Sunday, 15 February 2015

The Intruder (Part Two)

Albert lay on the sofa and realised that he had stopped breathing. The porch door closed again. Albert had just decided that it might be a good idea to start breathing when he heard footsteps going around the side of the house towards the back gate that led into the garden. Sure enough, there was the sound of the gate scraping on the path because the bottom hinge had come loose. Whoever this mysterious visitor was, he wasn’t going to go away.

Albert got up and approached the rear of the house. He kept close to the walls and crouched like a very stealthy burglar in the hope that he wouldn’t be seen. When he reached the back window that gave a view onto the garden, Albert hung back. The intruder was wearing a brown sweatshirt with a hood that made him look rather like a monk. He was solidly built in jeans and steel-toe capped boots. The man stood very still, like a statue, and calmly appraised the garden.

It was impossible to see his face but breath came from his mouth and floated on the air like cigarette smoke.

Lord knows what he made of the garden.

Friday, 13 February 2015

The Intruder (Part One)

Albert Johnson was enjoying an afternoon of tonsillitis.
Certainly, the coughing and the sore throat had been something of a drag and the pink streaks of blood in his phlegm had been rather alarming until the doctor had reassured him that he wasn’t dying of throat cancer after all.

And now that he knew that he wasn’t dying, the compensations for being ill were fantastic.

Instead of being at college with all of its attendant boredom there was the joy of the wood burner, sofa, TV, phone and sporadic dozing. Yes, it suited him just fine to spend the day in his dressing gown.

Best of all, he had the whole house to himself. Tonsillitis was fast becoming Albert’s best friend.

He was just stretching himself out on the sofa wondering what screen to stare at next when he heard a sound that made him uneasy. No car had pulled up on the gravel of the driveway to signal the return of either his mum or dad but someone had definitely entered the front porch and they were taking far too long in there to be a delivery man.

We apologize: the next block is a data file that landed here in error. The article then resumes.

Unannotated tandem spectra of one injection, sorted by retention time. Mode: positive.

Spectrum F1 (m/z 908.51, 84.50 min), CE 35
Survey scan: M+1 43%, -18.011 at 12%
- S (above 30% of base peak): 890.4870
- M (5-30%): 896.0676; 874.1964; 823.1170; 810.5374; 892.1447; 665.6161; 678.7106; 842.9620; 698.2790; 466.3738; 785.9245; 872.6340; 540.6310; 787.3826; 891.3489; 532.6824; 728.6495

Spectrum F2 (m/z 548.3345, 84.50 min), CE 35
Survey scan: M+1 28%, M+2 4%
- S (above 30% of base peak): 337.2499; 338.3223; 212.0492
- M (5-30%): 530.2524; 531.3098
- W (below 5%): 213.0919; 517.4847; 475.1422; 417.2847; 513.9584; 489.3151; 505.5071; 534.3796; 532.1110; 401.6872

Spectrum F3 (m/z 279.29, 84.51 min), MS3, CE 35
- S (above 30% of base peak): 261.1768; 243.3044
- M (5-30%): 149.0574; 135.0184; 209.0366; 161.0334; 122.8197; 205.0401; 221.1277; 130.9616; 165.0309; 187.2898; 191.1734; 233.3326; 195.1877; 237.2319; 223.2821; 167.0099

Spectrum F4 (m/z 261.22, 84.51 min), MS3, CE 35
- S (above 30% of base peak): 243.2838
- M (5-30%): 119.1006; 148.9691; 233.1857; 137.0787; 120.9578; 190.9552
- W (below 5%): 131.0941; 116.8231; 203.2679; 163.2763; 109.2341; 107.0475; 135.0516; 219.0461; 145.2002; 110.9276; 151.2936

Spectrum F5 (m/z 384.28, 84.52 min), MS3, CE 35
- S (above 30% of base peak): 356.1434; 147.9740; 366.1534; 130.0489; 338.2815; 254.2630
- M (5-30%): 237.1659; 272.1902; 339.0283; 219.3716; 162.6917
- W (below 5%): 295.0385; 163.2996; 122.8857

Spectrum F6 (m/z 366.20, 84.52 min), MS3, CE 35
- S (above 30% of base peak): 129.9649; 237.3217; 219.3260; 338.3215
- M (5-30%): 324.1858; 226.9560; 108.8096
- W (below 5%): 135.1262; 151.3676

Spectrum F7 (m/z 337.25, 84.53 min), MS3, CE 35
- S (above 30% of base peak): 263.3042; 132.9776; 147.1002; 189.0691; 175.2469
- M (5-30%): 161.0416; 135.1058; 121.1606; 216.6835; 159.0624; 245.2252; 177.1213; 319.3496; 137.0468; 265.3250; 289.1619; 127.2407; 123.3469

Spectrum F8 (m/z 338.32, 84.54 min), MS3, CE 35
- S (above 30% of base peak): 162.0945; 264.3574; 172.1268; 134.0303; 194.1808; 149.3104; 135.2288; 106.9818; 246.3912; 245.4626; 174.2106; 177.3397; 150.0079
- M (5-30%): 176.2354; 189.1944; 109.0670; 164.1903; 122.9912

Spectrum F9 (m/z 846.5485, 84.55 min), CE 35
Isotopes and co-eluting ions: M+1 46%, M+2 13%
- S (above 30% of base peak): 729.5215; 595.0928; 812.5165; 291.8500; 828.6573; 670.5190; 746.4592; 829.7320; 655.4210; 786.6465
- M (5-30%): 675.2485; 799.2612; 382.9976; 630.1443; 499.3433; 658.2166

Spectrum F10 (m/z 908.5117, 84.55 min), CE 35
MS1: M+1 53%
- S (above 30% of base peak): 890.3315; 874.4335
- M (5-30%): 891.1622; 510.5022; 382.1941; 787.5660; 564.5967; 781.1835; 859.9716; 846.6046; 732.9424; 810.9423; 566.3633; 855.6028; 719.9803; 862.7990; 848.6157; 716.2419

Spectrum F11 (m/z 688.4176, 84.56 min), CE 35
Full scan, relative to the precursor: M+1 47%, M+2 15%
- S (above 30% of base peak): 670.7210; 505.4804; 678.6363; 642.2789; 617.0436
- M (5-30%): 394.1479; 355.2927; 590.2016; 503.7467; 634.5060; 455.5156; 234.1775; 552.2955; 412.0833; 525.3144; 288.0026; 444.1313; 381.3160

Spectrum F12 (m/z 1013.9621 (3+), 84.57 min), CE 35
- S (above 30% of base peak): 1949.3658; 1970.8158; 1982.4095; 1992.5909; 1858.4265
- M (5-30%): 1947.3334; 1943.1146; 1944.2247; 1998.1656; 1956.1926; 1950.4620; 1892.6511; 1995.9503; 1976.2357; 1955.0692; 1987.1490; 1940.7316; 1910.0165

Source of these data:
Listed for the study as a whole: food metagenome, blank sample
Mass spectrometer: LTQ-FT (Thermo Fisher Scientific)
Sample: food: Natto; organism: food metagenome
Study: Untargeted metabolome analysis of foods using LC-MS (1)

And the delivery man wouldn’t try rattling the door handle…

Sunday, 8 February 2015


The wind rattles the doors,
shakes the windows.

Its hollow breath booms
in the throat of the chimney.

It blows in through the eaves,
the midnight slots
where pieces of the bricks
that complete the puzzle
that is a house are missing.

The same black squares
where starlings
smuggle their dazzle
and stash it in the dark.

Thursday, 5 February 2015

Temporary Downfall

Snow is such a rare event in southern England. The appearance of snow should automatically declare the day a holiday. Unfortunately, the system isn’t poetic in the slightest. Cars slither and burn rubber along silvery grey side streets. People walk gingerly and a schoolgirl topples in a confusion of gloves, satchels and knees. The worst thing about falling isn’t just the shock of pain, it’s the hideous feeling of embarrassment as red faced you quickly scan about to see who has seen this temporary downfall.

She does what we all must do in such situations: dust ourselves off and start all over again.